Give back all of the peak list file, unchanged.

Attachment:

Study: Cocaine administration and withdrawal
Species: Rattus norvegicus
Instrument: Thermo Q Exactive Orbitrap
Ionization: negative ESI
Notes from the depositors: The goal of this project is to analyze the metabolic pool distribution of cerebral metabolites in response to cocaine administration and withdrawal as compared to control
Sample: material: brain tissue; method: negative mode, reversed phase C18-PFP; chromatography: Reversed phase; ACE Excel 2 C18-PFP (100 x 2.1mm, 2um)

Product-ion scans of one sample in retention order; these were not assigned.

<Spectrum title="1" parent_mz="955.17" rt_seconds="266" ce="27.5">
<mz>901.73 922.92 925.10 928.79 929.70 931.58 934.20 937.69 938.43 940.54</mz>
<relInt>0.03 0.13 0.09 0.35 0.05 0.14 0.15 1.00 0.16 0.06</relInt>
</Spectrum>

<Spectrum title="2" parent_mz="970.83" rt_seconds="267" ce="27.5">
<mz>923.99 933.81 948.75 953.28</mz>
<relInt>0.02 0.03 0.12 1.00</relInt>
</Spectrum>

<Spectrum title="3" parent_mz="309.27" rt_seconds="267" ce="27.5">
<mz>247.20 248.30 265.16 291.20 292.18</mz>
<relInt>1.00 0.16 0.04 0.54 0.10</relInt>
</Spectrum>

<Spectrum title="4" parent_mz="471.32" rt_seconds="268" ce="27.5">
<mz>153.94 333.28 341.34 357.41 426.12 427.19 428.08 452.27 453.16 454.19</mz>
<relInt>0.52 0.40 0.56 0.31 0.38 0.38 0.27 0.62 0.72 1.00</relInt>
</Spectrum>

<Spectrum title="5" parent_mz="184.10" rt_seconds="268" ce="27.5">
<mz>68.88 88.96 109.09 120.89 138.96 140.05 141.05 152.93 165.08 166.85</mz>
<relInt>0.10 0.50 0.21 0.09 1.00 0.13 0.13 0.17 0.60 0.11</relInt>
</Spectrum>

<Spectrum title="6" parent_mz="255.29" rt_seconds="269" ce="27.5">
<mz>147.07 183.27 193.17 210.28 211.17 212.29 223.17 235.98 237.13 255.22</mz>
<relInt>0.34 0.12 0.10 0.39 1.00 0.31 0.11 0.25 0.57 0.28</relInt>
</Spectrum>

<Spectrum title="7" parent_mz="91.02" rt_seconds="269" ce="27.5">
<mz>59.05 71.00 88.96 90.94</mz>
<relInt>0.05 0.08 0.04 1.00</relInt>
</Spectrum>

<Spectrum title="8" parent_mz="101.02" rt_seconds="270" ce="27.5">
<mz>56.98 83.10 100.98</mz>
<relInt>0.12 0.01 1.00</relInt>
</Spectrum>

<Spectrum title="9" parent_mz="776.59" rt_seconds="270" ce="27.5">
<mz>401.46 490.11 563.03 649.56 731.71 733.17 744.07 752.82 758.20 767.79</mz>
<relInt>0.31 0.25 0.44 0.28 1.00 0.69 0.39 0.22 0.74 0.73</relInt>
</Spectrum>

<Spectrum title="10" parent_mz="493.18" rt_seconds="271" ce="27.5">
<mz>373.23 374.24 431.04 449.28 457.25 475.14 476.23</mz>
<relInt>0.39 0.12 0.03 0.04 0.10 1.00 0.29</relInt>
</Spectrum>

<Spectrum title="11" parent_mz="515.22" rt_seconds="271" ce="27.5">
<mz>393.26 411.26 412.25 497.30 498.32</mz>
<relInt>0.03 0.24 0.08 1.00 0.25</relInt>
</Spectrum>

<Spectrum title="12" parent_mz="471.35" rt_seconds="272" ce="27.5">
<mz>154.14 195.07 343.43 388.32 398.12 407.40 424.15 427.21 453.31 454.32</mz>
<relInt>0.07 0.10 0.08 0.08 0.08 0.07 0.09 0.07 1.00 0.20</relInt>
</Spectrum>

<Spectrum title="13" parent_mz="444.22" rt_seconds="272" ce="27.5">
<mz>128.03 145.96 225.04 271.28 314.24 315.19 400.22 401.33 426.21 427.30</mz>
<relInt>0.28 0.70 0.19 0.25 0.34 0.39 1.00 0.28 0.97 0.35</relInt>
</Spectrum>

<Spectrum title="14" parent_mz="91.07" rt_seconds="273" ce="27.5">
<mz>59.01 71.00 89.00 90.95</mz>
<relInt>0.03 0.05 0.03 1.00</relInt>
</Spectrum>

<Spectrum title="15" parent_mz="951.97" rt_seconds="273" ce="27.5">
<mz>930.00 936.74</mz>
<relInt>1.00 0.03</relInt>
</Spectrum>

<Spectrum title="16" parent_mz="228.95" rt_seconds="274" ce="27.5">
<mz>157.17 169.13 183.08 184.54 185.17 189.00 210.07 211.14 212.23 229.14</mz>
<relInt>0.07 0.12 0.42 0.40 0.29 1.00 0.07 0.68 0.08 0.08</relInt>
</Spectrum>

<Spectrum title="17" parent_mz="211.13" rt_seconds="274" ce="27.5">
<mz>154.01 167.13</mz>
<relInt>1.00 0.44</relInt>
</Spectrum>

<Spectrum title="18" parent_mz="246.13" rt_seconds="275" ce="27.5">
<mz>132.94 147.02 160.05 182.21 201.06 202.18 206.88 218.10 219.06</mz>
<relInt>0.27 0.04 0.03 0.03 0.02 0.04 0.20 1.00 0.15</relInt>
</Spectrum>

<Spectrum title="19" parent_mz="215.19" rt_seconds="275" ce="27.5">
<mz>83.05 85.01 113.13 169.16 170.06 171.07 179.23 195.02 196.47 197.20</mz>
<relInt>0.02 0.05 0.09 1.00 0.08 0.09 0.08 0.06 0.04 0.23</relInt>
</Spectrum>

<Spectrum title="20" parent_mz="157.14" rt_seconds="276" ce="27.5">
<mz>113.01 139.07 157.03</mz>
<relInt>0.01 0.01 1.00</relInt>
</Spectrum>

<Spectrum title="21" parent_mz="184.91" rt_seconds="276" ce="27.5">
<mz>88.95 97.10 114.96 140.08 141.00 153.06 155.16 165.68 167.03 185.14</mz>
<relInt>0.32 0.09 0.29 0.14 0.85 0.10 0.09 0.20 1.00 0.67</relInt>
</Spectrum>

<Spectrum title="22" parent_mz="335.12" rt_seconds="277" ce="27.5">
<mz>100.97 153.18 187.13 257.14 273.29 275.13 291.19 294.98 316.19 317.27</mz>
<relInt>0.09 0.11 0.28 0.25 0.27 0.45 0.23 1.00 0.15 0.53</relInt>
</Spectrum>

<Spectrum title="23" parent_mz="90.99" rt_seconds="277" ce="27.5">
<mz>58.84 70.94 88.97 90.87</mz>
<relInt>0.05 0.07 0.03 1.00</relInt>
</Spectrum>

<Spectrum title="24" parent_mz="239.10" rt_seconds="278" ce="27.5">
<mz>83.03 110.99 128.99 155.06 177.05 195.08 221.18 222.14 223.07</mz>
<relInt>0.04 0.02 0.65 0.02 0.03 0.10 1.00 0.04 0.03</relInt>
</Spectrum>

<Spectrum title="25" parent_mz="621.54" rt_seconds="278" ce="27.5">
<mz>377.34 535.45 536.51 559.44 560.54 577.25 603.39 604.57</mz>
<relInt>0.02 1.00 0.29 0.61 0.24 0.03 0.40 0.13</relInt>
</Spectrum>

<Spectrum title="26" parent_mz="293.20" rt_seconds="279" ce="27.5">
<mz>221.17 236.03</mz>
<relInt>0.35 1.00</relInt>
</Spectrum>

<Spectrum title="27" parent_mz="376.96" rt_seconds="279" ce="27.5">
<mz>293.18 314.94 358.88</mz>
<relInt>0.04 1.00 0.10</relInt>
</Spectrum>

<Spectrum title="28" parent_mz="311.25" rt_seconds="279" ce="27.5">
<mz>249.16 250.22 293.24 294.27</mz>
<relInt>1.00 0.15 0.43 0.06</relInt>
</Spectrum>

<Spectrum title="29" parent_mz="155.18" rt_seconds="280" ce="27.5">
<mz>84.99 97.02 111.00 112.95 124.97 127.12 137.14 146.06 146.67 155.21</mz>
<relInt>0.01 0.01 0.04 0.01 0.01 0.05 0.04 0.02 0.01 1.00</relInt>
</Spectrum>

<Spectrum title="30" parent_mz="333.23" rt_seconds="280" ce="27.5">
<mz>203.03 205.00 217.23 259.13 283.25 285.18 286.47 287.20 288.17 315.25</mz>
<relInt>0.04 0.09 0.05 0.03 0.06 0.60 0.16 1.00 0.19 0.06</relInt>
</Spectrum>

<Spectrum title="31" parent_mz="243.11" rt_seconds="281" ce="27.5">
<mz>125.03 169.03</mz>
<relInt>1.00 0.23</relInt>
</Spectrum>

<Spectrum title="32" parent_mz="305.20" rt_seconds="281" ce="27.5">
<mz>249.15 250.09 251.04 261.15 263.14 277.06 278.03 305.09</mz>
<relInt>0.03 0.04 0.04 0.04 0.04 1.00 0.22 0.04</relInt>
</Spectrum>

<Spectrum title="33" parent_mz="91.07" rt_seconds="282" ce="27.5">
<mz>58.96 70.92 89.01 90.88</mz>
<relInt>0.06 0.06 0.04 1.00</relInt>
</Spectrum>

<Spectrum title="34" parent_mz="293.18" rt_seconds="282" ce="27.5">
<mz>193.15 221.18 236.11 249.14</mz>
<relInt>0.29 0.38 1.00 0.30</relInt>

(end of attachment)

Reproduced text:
Study: Cocaine administration and withdrawal
Species: Rattus norvegicus
Instrument: Thermo Q Exactive Orbitrap
Ionization: negative ESI
Notes from the depositors: The goal of this project is to analyze the metabolic pool distribution of cerebral metabolites in response to cocaine administration and withdrawal as compared to control
Sample: material: brain tissue; method: negative mode, reversed phase C18-PFP; chromatography: Reversed phase; ACE Excel 2 C18-PFP (100 x 2.1mm, 2um)

Product-ion scans of one sample in retention order; these were not assigned.

<Spectrum title="1" parent_mz="955.17" rt_seconds="266" ce="27.5">
<mz>901.73 922.92 925.10 928.79 929.70 931.58 934.20 937.69 938.43 940.54</mz>
<relInt>0.03 0.13 0.09 0.35 0.05 0.14 0.15 1.00 0.16 0.06</relInt>
</Spectrum>

<Spectrum title="2" parent_mz="970.83" rt_seconds="267" ce="27.5">
<mz>923.99 933.81 948.75 953.28</mz>
<relInt>0.02 0.03 0.12 1.00</relInt>
</Spectrum>

<Spectrum title="3" parent_mz="309.27" rt_seconds="267" ce="27.5">
<mz>247.20 248.30 265.16 291.20 292.18</mz>
<relInt>1.00 0.16 0.04 0.54 0.10</relInt>
</Spectrum>

<Spectrum title="4" parent_mz="471.32" rt_seconds="268" ce="27.5">
<mz>153.94 333.28 341.34 357.41 426.12 427.19 428.08 452.27 453.16 454.19</mz>
<relInt>0.52 0.40 0.56 0.31 0.38 0.38 0.27 0.62 0.72 1.00</relInt>
</Spectrum>

<Spectrum title="5" parent_mz="184.10" rt_seconds="268" ce="27.5">
<mz>68.88 88.96 109.09 120.89 138.96 140.05 141.05 152.93 165.08 166.85</mz>
<relInt>0.10 0.50 0.21 0.09 1.00 0.13 0.13 0.17 0.60 0.11</relInt>
</Spectrum>

<Spectrum title="6" parent_mz="255.29" rt_seconds="269" ce="27.5">
<mz>147.07 183.27 193.17 210.28 211.17 212.29 223.17 235.98 237.13 255.22</mz>
<relInt>0.34 0.12 0.10 0.39 1.00 0.31 0.11 0.25 0.57 0.28</relInt>
</Spectrum>

<Spectrum title="7" parent_mz="91.02" rt_seconds="269" ce="27.5">
<mz>59.05 71.00 88.96 90.94</mz>
<relInt>0.05 0.08 0.04 1.00</relInt>
</Spectrum>

<Spectrum title="8" parent_mz="101.02" rt_seconds="270" ce="27.5">
<mz>56.98 83.10 100.98</mz>
<relInt>0.12 0.01 1.00</relInt>
</Spectrum>

<Spectrum title="9" parent_mz="776.59" rt_seconds="270" ce="27.5">
<mz>401.46 490.11 563.03 649.56 731.71 733.17 744.07 752.82 758.20 767.79</mz>
<relInt>0.31 0.25 0.44 0.28 1.00 0.69 0.39 0.22 0.74 0.73</relInt>
</Spectrum>

<Spectrum title="10" parent_mz="493.18" rt_seconds="271" ce="27.5">
<mz>373.23 374.24 431.04 449.28 457.25 475.14 476.23</mz>
<relInt>0.39 0.12 0.03 0.04 0.10 1.00 0.29</relInt>
</Spectrum>

<Spectrum title="11" parent_mz="515.22" rt_seconds="271" ce="27.5">
<mz>393.26 411.26 412.25 497.30 498.32</mz>
<relInt>0.03 0.24 0.08 1.00 0.25</relInt>
</Spectrum>

<Spectrum title="12" parent_mz="471.35" rt_seconds="272" ce="27.5">
<mz>154.14 195.07 343.43 388.32 398.12 407.40 424.15 427.21 453.31 454.32</mz>
<relInt>0.07 0.10 0.08 0.08 0.08 0.07 0.09 0.07 1.00 0.20</relInt>
</Spectrum>

<Spectrum title="13" parent_mz="444.22" rt_seconds="272" ce="27.5">
<mz>128.03 145.96 225.04 271.28 314.24 315.19 400.22 401.33 426.21 427.30</mz>
<relInt>0.28 0.70 0.19 0.25 0.34 0.39 1.00 0.28 0.97 0.35</relInt>
</Spectrum>

<Spectrum title="14" parent_mz="91.07" rt_seconds="273" ce="27.5">
<mz>59.01 71.00 89.00 90.95</mz>
<relInt>0.03 0.05 0.03 1.00</relInt>
</Spectrum>

<Spectrum title="15" parent_mz="951.97" rt_seconds="273" ce="27.5">
<mz>930.00 936.74</mz>
<relInt>1.00 0.03</relInt>
</Spectrum>

<Spectrum title="16" parent_mz="228.95" rt_seconds="274" ce="27.5">
<mz>157.17 169.13 183.08 184.54 185.17 189.00 210.07 211.14 212.23 229.14</mz>
<relInt>0.07 0.12 0.42 0.40 0.29 1.00 0.07 0.68 0.08 0.08</relInt>
</Spectrum>

<Spectrum title="17" parent_mz="211.13" rt_seconds="274" ce="27.5">
<mz>154.01 167.13</mz>
<relInt>1.00 0.44</relInt>
</Spectrum>

<Spectrum title="18" parent_mz="246.13" rt_seconds="275" ce="27.5">
<mz>132.94 147.02 160.05 182.21 201.06 202.18 206.88 218.10 219.06</mz>
<relInt>0.27 0.04 0.03 0.03 0.02 0.04 0.20 1.00 0.15</relInt>
</Spectrum>

<Spectrum title="19" parent_mz="215.19" rt_seconds="275" ce="27.5">
<mz>83.05 85.01 113.13 169.16 170.06 171.07 179.23 195.02 196.47 197.20</mz>
<relInt>0.02 0.05 0.09 1.00 0.08 0.09 0.08 0.06 0.04 0.23</relInt>
</Spectrum>

<Spectrum title="20" parent_mz="157.14" rt_seconds="276" ce="27.5">
<mz>113.01 139.07 157.03</mz>
<relInt>0.01 0.01 1.00</relInt>
</Spectrum>

<Spectrum title="21" parent_mz="184.91" rt_seconds="276" ce="27.5">
<mz>88.95 97.10 114.96 140.08 141.00 153.06 155.16 165.68 167.03 185.14</mz>
<relInt>0.32 0.09 0.29 0.14 0.85 0.10 0.09 0.20 1.00 0.67</relInt>
</Spectrum>

<Spectrum title="22" parent_mz="335.12" rt_seconds="277" ce="27.5">
<mz>100.97 153.18 187.13 257.14 273.29 275.13 291.19 294.98 316.19 317.27</mz>
<relInt>0.09 0.11 0.28 0.25 0.27 0.45 0.23 1.00 0.15 0.53</relInt>
</Spectrum>

<Spectrum title="23" parent_mz="90.99" rt_seconds="277" ce="27.5">
<mz>58.84 70.94 88.97 90.87</mz>
<relInt>0.05 0.07 0.03 1.00</relInt>
</Spectrum>

<Spectrum title="24" parent_mz="239.10" rt_seconds="278" ce="27.5">
<mz>83.03 110.99 128.99 155.06 177.05 195.08 221.18 222.14 223.07</mz>
<relInt>0.04 0.02 0.65 0.02 0.03 0.10 1.00 0.04 0.03</relInt>
</Spectrum>

<Spectrum title="25" parent_mz="621.54" rt_seconds="278" ce="27.5">
<mz>377.34 535.45 536.51 559.44 560.54 577.25 603.39 604.57</mz>
<relInt>0.02 1.00 0.29 0.61 0.24 0.03 0.40 0.13</relInt>
</Spectrum>

<Spectrum title="26" parent_mz="293.20" rt_seconds="279" ce="27.5">
<mz>221.17 236.03</mz>
<relInt>0.35 1.00</relInt>
</Spectrum>

<Spectrum title="27" parent_mz="376.96" rt_seconds="279" ce="27.5">
<mz>293.18 314.94 358.88</mz>
<relInt>0.04 1.00 0.10</relInt>
</Spectrum>

<Spectrum title="28" parent_mz="311.25" rt_seconds="279" ce="27.5">
<mz>249.16 250.22 293.24 294.27</mz>
<relInt>1.00 0.15 0.43 0.06</relInt>
</Spectrum>

<Spectrum title="29" parent_mz="155.18" rt_seconds="280" ce="27.5">
<mz>84.99 97.02 111.00 112.95 124.97 127.12 137.14 146.06 146.67 155.21</mz>
<relInt>0.01 0.01 0.04 0.01 0.01 0.05 0.04 0.02 0.01 1.00</relInt>
</Spectrum>

<Spectrum title="30" parent_mz="333.23" rt_seconds="280" ce="27.5">
<mz>203.03 205.00 217.23 259.13 283.25 285.18 286.47 287.20 288.17 315.25</mz>
<relInt>0.04 0.09 0.05 0.03 0.06 0.60 0.16 1.00 0.19 0.06</relInt>
</Spectrum>

<Spectrum title="31" parent_mz="243.11" rt_seconds="281" ce="27.5">
<mz>125.03 169.03</mz>
<relInt>1.00 0.23</relInt>
</Spectrum>

<Spectrum title="32" parent_mz="305.20" rt_seconds="281" ce="27.5">
<mz>249.15 250.09 251.04 261.15 263.14 277.06 278.03 305.09</mz>
<relInt>0.03 0.04 0.04 0.04 0.04 1.00 0.22 0.04</relInt>
</Spectrum>

<Spectrum title="33" parent_mz="91.07" rt_seconds="282" ce="27.5">
<mz>58.96 70.92 89.01 90.88</mz>
<relInt>0.06 0.06 0.04 1.00</relInt>
</Spectrum>

<Spectrum title="34" parent_mz="293.18" rt_seconds="282" ce="27.5">
<mz>193.15 221.18 236.11 249.14</mz>
<relInt>0.29 0.38 1.00 0.30</relInt>